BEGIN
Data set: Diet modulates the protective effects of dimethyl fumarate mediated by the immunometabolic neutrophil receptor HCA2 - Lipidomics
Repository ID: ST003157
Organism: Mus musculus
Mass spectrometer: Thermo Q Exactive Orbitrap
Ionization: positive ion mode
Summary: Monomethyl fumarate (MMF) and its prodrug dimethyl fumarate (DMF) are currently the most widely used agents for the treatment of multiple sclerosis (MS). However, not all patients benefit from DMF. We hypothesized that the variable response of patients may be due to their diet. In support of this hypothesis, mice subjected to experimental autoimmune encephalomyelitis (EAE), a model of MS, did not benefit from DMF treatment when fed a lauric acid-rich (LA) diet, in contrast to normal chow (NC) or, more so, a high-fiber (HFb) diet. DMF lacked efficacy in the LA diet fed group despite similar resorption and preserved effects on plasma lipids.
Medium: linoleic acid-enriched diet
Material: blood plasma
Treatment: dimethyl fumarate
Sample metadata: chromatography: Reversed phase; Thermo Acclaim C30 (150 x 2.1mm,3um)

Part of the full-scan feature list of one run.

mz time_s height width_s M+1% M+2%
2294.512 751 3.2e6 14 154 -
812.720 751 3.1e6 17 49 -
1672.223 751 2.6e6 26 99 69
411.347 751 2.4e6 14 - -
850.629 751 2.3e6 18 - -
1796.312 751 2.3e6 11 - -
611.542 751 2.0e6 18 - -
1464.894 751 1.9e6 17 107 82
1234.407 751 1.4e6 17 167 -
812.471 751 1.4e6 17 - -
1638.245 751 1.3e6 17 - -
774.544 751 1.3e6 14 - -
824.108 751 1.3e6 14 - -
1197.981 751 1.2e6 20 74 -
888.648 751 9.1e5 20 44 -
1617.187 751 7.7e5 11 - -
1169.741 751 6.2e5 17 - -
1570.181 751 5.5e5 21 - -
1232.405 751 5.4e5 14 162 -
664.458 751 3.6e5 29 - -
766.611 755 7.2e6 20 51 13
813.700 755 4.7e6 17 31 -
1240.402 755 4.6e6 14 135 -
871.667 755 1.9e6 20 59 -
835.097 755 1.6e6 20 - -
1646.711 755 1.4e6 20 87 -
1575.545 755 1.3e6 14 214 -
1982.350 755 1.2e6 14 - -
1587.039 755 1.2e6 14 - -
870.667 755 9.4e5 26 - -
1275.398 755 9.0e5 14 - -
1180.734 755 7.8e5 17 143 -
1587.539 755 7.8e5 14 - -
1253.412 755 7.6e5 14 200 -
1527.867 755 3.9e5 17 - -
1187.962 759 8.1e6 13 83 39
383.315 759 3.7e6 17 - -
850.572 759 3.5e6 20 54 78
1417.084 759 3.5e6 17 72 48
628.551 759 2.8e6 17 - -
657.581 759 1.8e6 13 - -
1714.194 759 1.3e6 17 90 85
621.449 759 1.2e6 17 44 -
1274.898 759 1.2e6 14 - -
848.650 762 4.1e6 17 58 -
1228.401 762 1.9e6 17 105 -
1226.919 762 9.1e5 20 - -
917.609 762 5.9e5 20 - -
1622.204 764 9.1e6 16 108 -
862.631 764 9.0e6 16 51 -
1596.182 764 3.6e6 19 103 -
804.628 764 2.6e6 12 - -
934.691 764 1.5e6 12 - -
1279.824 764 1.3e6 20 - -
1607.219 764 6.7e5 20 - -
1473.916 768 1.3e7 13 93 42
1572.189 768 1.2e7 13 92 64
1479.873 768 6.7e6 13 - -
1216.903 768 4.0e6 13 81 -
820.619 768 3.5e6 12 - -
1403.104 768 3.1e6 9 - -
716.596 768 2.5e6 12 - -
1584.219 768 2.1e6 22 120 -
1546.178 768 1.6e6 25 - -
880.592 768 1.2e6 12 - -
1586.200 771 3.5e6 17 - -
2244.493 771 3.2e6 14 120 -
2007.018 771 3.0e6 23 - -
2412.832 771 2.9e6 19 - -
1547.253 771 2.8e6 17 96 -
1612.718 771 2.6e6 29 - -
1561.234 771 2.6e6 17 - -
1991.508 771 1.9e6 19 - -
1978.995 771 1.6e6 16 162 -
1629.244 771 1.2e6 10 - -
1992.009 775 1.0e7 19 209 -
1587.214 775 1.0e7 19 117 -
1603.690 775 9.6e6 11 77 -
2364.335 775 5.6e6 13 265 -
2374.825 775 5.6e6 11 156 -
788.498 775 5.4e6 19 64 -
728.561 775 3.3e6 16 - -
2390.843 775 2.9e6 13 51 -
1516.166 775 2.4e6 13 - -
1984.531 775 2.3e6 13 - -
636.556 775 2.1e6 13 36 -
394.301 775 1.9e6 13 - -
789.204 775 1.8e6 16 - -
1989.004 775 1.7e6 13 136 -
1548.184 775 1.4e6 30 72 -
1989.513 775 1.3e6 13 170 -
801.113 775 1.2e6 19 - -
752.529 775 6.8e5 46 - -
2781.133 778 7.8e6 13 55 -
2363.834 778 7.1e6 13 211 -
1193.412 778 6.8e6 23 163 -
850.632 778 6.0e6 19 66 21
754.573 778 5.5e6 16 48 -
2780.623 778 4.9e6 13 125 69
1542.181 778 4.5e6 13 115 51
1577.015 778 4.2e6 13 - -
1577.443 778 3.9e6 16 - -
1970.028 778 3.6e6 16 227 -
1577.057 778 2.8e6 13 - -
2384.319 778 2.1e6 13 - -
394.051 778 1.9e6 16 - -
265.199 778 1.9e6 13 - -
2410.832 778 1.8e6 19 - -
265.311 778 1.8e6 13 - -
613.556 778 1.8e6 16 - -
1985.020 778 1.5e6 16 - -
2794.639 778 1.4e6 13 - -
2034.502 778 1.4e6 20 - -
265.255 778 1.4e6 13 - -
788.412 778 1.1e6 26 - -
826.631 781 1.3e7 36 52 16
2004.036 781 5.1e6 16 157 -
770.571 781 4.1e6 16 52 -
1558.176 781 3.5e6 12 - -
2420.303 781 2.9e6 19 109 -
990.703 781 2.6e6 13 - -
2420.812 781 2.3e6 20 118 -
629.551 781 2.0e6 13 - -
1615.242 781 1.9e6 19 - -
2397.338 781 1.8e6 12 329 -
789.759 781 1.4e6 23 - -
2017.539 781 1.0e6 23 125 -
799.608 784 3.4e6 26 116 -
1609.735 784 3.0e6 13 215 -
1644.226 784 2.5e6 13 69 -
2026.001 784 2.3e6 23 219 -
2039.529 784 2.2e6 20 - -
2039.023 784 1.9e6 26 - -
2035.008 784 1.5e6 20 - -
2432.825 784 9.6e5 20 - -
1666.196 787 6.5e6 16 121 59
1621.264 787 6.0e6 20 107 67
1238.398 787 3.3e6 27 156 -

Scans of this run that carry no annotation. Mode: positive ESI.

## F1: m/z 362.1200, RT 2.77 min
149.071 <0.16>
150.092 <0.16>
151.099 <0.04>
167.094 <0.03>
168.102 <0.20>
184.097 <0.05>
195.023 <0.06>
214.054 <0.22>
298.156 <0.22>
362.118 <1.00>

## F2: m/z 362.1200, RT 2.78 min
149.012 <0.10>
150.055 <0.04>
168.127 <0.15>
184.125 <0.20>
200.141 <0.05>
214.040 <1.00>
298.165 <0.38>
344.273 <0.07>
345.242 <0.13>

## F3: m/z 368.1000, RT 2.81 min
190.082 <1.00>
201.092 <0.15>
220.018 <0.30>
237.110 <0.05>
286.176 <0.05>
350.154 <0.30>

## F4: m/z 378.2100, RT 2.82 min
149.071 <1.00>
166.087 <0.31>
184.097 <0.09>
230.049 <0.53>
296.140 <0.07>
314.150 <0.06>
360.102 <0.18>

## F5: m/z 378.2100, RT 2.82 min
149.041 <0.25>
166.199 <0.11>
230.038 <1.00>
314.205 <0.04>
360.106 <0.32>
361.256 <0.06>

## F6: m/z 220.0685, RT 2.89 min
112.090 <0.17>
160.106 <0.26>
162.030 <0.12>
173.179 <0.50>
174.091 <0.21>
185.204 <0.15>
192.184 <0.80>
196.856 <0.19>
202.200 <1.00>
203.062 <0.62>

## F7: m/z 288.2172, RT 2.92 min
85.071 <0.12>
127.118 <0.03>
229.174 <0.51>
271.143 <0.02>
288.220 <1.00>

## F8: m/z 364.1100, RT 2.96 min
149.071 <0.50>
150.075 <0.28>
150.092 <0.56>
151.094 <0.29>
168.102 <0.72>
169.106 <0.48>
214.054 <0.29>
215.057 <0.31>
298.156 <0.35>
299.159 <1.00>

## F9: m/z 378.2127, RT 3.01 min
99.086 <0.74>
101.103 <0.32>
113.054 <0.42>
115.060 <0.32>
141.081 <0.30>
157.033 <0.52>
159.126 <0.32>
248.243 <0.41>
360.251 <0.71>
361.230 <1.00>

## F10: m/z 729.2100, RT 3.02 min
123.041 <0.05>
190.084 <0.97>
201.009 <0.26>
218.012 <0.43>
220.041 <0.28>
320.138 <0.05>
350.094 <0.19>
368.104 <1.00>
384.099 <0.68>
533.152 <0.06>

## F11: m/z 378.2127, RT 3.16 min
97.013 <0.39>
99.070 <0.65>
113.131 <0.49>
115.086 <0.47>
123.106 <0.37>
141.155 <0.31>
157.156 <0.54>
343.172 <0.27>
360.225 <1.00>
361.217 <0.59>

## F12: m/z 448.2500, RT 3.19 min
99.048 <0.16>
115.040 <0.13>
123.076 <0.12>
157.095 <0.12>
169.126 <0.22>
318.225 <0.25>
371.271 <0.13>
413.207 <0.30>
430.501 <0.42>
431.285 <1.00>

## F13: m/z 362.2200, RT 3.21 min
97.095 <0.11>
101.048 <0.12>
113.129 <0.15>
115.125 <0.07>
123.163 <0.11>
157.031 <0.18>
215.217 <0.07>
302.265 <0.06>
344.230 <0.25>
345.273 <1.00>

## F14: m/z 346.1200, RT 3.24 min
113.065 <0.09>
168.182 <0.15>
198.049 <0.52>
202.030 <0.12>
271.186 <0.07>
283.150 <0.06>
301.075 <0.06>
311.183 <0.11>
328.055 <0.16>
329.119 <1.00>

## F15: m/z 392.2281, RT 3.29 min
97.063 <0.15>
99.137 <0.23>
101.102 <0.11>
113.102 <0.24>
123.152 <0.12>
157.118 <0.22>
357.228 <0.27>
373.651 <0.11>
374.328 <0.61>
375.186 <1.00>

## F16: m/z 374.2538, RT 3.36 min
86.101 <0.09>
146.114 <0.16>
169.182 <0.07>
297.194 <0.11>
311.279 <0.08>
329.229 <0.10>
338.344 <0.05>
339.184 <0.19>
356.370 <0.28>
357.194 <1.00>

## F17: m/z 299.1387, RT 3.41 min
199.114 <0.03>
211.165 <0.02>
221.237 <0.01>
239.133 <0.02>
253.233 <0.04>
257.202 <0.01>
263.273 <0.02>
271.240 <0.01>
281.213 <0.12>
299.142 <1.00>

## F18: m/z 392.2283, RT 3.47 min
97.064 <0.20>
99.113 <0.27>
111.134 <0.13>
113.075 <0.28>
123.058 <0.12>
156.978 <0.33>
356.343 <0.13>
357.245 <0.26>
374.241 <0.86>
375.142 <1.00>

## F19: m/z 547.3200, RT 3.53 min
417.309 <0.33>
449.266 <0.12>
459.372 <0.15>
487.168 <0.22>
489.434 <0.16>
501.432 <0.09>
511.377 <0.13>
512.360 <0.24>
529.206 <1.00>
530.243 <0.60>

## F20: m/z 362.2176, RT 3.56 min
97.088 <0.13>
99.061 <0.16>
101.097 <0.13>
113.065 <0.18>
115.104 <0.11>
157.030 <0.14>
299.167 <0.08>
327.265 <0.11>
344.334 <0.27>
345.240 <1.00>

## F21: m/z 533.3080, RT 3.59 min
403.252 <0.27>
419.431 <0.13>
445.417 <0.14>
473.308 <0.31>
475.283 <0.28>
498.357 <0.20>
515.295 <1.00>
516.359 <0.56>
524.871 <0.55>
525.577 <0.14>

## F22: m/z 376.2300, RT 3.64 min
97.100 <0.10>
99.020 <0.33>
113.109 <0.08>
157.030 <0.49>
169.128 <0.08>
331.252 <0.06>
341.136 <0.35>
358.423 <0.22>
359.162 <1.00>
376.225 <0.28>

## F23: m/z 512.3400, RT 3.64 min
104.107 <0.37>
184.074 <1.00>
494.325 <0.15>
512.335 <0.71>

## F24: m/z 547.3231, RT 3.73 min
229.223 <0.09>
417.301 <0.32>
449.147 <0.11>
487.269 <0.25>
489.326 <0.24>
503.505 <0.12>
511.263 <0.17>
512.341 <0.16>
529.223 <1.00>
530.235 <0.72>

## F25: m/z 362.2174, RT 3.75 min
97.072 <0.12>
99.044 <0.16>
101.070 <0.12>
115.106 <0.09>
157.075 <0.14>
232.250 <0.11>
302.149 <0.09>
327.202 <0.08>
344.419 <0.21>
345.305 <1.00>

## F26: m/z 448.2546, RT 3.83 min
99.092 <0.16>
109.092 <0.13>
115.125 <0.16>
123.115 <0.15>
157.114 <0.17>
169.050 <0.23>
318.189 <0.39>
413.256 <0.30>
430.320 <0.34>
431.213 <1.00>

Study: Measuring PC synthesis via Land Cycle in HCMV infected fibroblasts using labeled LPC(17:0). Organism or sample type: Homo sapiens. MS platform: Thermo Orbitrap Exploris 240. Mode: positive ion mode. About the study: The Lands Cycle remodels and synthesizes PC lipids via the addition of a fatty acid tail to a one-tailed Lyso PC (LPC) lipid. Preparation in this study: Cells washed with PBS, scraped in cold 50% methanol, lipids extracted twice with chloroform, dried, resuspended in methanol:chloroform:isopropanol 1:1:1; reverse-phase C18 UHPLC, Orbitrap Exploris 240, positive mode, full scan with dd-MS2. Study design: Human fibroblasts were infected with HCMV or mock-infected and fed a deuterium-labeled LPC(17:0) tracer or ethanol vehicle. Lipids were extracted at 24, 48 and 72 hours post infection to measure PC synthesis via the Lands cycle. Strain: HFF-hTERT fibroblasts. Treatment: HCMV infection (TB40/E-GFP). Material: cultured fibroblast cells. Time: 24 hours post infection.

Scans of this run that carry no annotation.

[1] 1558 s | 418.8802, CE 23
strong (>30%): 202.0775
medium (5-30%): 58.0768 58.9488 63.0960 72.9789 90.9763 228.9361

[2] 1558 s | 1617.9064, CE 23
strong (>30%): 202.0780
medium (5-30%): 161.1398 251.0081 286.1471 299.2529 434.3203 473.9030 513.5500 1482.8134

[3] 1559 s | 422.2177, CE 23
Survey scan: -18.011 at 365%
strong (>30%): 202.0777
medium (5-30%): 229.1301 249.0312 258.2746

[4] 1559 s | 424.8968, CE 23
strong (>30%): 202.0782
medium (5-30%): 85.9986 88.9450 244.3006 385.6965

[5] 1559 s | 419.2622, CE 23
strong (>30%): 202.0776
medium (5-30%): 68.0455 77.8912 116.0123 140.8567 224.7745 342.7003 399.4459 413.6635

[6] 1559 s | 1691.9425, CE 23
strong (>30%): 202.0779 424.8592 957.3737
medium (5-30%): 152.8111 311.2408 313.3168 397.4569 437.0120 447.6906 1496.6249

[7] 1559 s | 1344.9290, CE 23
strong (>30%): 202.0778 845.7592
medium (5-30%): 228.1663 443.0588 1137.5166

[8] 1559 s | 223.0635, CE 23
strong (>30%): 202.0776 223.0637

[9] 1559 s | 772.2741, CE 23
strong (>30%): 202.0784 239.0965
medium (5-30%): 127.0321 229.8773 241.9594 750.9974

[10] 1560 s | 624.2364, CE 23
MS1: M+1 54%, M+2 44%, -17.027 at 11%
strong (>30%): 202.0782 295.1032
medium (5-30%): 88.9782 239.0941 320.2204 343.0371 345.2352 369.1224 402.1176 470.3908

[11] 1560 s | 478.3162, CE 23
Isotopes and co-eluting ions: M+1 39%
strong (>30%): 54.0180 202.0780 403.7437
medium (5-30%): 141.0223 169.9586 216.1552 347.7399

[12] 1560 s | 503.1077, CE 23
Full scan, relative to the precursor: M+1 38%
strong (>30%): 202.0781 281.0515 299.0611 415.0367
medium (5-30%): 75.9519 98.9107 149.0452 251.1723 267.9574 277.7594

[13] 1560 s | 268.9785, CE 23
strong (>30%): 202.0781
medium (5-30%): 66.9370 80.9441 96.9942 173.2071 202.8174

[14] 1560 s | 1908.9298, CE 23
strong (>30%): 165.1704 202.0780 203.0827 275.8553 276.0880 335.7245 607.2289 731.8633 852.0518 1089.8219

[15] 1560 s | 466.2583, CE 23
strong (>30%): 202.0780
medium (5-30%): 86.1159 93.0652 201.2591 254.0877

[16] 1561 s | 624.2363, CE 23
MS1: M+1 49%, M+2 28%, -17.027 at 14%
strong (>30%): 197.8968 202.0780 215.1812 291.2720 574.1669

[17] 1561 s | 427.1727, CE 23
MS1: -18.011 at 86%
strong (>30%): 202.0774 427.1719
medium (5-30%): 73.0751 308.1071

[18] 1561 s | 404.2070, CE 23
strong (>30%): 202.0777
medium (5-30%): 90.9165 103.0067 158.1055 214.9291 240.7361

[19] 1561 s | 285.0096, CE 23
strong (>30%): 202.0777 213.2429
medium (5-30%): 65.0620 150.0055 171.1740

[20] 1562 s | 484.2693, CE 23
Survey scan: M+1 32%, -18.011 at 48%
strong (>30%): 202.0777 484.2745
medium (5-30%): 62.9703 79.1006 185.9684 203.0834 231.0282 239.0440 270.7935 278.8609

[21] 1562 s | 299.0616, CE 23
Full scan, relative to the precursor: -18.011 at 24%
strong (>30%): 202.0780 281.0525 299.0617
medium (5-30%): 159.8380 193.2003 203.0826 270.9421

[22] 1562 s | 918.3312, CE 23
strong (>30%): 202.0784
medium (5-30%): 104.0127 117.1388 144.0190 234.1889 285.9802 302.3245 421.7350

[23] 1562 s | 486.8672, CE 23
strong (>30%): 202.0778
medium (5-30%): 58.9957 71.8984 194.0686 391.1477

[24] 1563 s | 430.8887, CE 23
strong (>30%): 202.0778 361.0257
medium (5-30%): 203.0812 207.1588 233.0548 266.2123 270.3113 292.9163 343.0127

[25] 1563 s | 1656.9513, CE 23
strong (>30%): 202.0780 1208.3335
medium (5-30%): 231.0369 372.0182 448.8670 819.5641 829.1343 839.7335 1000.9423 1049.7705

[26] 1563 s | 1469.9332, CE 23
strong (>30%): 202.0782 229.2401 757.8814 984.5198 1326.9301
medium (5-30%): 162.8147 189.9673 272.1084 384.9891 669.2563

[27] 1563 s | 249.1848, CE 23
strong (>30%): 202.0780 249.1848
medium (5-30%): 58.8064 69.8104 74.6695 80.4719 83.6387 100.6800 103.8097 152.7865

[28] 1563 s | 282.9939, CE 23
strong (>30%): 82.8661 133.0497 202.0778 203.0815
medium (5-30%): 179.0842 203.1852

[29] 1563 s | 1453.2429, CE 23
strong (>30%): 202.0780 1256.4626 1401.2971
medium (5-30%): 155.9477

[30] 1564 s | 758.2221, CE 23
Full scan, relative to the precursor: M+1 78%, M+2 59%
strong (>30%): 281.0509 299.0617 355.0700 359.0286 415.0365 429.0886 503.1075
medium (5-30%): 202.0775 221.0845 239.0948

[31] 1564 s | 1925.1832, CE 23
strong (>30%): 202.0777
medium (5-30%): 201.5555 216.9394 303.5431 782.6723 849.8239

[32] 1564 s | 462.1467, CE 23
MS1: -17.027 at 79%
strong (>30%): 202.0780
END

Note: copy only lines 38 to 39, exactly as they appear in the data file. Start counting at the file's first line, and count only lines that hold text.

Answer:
1646.711 755 1.4e6 20 87 -
1575.545 755 1.3e6 14 214 -